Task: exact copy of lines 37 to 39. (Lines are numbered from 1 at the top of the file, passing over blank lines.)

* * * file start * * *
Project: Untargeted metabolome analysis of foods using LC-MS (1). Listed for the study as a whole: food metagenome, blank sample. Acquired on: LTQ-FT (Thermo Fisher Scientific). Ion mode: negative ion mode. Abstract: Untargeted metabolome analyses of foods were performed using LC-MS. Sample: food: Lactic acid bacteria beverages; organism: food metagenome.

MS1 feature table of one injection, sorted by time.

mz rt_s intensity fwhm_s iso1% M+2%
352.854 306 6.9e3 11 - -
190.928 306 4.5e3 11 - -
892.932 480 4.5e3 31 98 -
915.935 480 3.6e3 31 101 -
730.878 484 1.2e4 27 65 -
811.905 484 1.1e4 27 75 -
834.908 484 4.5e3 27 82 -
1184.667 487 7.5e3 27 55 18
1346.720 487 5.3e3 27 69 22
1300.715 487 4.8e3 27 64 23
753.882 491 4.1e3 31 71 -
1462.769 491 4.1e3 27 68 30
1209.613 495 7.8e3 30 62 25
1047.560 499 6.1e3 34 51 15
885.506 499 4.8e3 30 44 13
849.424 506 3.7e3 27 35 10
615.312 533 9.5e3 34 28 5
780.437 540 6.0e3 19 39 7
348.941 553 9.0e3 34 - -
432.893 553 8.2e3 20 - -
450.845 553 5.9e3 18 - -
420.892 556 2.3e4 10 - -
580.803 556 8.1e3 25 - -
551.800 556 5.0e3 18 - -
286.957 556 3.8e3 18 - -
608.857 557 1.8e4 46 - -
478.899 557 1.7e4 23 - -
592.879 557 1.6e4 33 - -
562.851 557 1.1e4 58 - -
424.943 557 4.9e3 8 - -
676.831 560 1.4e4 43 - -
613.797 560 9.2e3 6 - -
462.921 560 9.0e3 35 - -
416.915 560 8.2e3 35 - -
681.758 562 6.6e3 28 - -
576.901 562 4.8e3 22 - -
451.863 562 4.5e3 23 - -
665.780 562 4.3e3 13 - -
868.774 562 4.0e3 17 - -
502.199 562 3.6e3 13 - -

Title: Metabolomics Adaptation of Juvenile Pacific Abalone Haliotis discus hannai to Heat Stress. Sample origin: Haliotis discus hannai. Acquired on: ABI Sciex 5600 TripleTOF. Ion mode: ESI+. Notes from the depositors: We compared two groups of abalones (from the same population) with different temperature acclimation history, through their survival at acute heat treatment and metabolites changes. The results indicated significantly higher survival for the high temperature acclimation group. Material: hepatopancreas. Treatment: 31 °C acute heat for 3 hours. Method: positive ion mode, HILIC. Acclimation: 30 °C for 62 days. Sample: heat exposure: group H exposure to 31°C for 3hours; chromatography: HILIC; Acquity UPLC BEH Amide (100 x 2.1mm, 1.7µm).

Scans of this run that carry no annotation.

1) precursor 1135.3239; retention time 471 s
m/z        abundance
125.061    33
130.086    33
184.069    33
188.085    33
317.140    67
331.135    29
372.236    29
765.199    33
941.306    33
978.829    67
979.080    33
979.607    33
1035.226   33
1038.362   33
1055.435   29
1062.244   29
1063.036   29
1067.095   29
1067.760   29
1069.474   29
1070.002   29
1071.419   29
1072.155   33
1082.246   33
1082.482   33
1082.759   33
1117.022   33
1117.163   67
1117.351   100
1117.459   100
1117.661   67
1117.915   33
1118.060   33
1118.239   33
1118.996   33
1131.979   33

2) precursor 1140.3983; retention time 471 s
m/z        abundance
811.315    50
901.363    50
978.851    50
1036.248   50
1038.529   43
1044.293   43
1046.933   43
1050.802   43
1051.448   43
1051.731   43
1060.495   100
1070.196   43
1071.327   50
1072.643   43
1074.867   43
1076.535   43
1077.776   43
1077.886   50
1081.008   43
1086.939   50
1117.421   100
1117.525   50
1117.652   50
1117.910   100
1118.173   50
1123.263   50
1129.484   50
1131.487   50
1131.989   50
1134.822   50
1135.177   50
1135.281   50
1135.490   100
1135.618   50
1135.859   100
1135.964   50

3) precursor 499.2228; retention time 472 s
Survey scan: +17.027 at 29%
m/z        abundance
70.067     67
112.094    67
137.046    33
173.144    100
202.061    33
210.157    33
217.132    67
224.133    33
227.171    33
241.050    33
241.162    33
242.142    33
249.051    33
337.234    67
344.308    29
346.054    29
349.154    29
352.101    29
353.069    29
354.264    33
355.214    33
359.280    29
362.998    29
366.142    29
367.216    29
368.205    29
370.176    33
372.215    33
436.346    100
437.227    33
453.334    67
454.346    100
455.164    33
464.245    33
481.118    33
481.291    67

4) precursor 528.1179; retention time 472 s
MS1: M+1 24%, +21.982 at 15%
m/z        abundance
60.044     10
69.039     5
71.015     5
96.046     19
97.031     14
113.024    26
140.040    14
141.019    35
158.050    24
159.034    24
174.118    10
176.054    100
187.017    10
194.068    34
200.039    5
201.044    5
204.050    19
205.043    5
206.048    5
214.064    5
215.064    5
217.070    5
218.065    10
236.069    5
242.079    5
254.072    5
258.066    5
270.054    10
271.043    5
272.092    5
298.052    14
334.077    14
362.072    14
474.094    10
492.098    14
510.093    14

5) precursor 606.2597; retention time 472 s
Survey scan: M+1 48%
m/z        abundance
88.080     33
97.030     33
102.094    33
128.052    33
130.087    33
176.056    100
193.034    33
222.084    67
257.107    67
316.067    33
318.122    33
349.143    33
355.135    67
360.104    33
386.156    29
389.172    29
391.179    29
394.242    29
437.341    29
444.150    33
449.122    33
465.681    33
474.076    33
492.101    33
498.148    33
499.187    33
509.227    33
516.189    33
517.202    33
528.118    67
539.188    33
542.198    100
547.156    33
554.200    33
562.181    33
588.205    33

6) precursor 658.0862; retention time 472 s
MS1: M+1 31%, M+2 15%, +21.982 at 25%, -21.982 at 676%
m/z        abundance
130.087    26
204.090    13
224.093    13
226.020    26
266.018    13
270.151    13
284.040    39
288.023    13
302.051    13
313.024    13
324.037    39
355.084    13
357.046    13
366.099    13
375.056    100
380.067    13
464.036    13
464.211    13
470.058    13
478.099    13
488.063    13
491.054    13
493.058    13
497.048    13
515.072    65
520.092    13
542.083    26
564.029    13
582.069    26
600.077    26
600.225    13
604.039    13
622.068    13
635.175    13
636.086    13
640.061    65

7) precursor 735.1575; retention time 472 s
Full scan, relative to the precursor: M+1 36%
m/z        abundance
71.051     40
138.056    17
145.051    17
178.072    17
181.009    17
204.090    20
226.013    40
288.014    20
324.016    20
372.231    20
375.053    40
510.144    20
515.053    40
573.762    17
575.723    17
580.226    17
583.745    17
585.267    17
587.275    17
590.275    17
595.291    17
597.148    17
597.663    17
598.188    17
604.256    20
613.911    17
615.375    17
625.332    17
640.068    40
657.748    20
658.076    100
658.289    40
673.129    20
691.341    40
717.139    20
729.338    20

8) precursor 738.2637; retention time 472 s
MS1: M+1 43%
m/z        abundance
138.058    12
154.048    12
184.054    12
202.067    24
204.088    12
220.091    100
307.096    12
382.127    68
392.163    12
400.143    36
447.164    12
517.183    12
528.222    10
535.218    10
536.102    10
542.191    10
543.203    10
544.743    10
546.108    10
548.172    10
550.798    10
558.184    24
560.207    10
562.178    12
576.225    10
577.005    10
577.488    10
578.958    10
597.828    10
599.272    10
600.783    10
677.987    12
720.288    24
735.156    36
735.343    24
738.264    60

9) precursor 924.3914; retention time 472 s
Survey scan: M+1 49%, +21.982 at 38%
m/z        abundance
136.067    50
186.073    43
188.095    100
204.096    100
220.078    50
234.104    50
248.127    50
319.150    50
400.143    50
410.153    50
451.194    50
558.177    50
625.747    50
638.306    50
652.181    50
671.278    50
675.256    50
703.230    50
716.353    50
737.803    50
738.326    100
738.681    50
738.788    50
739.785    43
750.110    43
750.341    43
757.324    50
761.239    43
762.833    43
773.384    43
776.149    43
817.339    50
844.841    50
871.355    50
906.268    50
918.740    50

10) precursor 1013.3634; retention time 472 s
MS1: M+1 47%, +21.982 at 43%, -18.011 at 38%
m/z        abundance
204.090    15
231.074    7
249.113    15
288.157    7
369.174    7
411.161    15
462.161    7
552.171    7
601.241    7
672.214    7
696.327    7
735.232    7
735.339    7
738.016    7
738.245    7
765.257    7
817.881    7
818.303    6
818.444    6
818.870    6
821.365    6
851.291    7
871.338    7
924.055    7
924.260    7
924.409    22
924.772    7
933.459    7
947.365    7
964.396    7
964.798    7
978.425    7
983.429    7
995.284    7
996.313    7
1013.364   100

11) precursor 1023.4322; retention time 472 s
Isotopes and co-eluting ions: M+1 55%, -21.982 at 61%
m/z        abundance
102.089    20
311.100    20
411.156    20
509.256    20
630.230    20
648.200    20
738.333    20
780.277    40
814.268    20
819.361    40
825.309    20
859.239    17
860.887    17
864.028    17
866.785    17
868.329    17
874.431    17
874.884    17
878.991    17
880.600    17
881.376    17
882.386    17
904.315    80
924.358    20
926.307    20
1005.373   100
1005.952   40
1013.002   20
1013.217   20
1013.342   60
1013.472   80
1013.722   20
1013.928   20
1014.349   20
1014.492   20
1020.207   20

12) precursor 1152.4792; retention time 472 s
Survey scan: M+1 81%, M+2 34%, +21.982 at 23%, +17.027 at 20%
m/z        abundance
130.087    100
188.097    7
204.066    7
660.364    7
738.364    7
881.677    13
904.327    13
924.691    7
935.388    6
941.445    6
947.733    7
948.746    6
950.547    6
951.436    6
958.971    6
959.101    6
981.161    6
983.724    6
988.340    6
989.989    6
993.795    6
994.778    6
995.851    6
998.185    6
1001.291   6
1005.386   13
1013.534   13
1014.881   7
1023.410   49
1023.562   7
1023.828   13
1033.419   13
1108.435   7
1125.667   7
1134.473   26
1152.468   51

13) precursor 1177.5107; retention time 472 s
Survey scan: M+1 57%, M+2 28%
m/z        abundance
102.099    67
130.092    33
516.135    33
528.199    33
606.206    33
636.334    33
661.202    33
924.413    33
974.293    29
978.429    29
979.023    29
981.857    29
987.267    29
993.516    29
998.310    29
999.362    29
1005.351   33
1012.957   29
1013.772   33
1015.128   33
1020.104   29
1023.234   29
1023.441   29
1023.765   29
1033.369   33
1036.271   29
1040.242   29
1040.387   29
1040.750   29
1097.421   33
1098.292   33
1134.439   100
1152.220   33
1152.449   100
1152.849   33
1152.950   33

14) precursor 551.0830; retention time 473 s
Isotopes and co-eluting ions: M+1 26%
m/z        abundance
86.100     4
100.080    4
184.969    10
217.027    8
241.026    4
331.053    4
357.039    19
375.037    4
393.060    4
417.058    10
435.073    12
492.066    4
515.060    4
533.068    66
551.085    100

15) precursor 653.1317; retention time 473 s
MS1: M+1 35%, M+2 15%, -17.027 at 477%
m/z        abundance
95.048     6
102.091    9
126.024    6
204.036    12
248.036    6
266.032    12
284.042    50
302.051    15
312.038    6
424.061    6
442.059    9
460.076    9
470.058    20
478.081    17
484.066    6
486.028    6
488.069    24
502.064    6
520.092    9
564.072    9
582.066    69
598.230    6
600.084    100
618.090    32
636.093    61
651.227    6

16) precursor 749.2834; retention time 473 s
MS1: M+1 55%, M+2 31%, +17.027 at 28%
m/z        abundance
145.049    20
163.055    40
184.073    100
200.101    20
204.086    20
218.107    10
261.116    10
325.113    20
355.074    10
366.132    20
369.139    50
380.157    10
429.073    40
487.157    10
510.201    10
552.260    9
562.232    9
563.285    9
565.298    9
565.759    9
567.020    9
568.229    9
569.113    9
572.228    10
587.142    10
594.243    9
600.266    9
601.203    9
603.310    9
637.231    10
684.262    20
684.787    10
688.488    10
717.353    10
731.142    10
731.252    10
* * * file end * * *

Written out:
416.915 560 8.2e3 35 - -
681.758 562 6.6e3 28 - -
576.901 562 4.8e3 22 - -